Scrimshaw has been done in various forms by many peoples, African, Scandinavian, Native Americans, Inuit etc., but none made the art form as widely known, as popular, or as valued as the scrimshaw produced during the whaling era of America.
People began to collect scrimshaw for they saw its beauty and value as a form of art that could last through the centuries. Since ivory is a canvas that would last for eons if taken care of correctly, scrimshaw art may be passed from one generation to another as a treasured inheritance.
Today, whaling scenes, ships, sailors and mermaids are not the only things that are scratched into the ivory. Just about anything you would see painted has been portrayed in ivory. Color has been introduced to the art form, no longer limiting creativity to just a black and white medium.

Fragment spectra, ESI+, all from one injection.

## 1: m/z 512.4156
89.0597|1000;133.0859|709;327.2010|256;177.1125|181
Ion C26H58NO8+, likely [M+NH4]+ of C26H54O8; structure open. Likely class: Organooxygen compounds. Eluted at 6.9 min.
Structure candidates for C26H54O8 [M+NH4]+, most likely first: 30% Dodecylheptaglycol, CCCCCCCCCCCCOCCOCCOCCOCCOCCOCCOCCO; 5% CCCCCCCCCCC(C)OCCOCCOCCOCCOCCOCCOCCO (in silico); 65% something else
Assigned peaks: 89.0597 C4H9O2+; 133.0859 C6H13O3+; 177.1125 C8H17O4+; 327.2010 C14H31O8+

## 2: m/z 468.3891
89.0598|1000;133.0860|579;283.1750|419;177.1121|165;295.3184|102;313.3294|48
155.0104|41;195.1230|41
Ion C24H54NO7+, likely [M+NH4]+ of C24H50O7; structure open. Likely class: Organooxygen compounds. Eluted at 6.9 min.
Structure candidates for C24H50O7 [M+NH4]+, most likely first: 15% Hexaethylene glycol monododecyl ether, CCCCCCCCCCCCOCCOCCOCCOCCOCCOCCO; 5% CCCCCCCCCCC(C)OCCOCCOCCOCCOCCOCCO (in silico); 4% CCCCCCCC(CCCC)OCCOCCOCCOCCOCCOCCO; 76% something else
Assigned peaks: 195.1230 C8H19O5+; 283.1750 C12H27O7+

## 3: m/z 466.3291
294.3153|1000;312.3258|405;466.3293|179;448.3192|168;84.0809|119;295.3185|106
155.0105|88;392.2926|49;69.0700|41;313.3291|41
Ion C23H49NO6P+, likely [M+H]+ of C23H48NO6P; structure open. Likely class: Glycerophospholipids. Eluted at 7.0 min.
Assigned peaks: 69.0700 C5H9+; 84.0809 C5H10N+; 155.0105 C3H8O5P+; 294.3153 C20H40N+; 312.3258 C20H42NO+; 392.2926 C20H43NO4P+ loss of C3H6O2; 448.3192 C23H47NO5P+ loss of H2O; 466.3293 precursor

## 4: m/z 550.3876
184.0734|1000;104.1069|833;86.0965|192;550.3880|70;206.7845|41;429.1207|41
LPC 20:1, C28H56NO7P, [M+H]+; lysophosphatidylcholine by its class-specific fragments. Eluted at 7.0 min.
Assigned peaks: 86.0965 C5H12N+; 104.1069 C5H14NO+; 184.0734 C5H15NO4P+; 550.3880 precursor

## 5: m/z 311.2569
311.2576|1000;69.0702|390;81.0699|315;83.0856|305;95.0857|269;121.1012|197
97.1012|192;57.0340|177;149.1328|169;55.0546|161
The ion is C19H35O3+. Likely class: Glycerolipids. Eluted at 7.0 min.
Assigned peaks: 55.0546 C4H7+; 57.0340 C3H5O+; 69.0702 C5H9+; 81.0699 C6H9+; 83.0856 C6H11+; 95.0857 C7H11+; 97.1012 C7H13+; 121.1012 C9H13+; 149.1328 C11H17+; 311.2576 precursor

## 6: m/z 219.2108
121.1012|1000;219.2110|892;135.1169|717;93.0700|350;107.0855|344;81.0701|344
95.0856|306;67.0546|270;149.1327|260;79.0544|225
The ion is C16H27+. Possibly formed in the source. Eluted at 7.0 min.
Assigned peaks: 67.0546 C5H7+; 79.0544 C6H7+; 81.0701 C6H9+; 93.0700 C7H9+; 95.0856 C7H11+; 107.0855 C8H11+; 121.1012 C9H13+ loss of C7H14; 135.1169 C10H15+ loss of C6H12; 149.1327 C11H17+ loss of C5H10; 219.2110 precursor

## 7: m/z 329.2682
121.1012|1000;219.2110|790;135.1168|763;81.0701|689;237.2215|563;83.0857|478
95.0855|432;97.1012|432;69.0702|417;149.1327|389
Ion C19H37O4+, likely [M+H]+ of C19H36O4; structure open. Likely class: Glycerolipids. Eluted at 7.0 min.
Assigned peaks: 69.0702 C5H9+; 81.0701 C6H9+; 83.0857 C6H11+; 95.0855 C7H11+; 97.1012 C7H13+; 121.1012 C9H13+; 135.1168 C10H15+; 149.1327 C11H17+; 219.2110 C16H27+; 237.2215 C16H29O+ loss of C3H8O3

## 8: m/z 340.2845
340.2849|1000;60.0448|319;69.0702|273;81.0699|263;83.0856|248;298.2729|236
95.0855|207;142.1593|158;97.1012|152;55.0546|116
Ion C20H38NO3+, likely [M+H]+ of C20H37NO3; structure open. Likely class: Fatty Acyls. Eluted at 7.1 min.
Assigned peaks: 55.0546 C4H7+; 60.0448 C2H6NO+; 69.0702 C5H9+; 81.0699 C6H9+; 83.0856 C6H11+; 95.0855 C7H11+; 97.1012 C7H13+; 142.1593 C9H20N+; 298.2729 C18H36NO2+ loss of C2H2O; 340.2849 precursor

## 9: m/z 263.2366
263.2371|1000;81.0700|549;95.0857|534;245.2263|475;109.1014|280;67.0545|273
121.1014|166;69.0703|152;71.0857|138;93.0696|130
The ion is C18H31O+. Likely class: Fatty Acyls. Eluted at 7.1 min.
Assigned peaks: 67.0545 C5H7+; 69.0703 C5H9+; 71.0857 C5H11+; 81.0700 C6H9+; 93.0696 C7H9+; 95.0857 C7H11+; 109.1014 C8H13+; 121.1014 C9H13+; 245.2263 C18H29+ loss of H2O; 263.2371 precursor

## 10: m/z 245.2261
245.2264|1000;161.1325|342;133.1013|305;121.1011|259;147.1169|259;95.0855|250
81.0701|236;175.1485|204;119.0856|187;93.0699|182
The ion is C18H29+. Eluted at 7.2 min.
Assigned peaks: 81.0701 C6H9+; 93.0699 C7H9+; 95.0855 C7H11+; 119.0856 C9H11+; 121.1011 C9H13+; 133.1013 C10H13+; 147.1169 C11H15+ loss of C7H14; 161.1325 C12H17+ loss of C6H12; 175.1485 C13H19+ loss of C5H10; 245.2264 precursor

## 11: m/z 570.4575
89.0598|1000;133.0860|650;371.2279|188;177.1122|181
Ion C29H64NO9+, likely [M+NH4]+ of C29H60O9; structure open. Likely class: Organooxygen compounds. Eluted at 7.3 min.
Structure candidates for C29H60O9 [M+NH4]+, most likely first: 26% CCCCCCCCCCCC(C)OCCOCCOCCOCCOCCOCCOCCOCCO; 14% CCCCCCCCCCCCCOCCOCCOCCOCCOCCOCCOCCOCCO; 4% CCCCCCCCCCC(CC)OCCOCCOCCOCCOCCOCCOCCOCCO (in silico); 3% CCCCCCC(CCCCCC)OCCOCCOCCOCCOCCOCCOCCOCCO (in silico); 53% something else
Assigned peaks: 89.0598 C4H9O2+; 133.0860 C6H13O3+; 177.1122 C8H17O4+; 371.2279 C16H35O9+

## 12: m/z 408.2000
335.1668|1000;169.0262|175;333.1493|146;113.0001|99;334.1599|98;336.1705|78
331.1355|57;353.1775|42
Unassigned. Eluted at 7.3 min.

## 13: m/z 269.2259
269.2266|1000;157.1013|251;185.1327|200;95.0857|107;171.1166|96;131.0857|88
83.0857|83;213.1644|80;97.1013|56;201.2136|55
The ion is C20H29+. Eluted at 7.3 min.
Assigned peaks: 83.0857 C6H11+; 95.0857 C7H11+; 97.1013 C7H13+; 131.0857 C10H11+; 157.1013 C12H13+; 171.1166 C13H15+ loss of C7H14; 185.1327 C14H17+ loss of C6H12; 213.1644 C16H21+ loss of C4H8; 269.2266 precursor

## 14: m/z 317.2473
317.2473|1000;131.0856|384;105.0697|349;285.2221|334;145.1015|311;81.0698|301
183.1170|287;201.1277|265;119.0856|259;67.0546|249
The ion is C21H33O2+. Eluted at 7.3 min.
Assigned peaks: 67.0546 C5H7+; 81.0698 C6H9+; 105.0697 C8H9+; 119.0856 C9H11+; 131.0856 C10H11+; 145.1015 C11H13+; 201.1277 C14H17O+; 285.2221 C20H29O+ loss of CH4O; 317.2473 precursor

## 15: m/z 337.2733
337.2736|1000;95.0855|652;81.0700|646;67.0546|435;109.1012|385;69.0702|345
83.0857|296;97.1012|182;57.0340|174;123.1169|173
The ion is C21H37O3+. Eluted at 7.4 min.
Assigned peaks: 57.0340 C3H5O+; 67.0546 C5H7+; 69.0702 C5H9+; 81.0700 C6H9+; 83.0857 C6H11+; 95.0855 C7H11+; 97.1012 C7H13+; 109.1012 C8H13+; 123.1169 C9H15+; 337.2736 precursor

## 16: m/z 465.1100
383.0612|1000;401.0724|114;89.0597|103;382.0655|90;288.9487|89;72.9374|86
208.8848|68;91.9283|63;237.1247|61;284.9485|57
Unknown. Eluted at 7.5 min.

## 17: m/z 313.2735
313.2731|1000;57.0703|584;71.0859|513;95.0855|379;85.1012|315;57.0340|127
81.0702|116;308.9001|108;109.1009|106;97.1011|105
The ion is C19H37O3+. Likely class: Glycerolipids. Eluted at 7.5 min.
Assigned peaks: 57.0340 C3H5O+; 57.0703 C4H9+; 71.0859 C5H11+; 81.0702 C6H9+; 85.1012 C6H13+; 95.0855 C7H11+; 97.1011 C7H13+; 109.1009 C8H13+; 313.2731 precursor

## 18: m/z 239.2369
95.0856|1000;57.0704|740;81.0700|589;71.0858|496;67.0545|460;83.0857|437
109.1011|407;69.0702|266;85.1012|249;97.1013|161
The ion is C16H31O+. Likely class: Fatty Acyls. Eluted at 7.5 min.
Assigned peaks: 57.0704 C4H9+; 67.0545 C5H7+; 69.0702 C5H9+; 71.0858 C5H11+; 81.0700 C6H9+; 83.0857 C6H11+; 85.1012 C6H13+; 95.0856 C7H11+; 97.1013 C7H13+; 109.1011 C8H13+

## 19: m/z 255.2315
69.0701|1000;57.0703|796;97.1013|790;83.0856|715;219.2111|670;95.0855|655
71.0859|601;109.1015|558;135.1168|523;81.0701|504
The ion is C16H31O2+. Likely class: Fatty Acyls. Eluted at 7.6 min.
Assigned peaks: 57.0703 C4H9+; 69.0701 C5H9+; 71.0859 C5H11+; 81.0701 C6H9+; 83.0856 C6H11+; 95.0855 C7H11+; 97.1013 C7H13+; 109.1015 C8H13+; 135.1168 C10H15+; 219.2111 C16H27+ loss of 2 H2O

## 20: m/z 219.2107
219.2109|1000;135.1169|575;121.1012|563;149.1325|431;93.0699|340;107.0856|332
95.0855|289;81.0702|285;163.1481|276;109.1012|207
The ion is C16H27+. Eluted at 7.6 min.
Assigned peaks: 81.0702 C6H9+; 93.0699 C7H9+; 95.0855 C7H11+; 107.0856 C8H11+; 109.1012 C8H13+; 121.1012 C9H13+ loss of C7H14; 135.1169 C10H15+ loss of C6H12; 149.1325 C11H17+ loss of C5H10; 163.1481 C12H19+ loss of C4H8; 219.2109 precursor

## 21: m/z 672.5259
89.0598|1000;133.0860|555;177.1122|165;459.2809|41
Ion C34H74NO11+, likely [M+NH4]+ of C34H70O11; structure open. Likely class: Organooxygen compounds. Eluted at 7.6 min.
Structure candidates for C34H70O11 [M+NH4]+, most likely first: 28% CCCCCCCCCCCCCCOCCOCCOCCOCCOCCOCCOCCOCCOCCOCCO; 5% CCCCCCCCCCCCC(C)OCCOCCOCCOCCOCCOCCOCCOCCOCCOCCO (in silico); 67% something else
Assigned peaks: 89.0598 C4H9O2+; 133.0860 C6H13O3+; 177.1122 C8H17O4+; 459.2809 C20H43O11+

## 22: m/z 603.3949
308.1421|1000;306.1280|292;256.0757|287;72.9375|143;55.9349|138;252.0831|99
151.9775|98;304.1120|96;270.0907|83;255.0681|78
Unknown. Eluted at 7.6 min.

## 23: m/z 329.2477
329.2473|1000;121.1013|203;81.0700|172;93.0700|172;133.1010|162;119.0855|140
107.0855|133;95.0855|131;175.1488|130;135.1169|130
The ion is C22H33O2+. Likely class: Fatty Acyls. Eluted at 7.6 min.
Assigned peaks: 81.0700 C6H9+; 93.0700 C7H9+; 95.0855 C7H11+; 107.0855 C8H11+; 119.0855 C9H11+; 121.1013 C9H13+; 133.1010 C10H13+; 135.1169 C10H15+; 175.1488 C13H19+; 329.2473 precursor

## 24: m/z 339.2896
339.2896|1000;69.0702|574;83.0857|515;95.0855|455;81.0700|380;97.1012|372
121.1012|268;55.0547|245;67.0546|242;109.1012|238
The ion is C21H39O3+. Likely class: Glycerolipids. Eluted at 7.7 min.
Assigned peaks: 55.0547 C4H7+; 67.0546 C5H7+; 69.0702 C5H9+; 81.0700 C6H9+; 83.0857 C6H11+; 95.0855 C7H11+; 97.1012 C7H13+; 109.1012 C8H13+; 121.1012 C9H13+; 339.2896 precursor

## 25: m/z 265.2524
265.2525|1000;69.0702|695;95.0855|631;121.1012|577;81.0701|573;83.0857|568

While straight lines were only used for years, today a technique called stippling is done. Also microscopes and engraving machines have been introduced to the hand process to speed up production, profitability, and quality. Nevertheless, an artistic eye, patience, and exceptional hand eye coordination are still required to produce this kind of art.
Site Relevance: Scrimshaw, Whale Teeth, Terry Christian, Mammoth Ivory, Walrus Ivory, whale bole, eco ivory,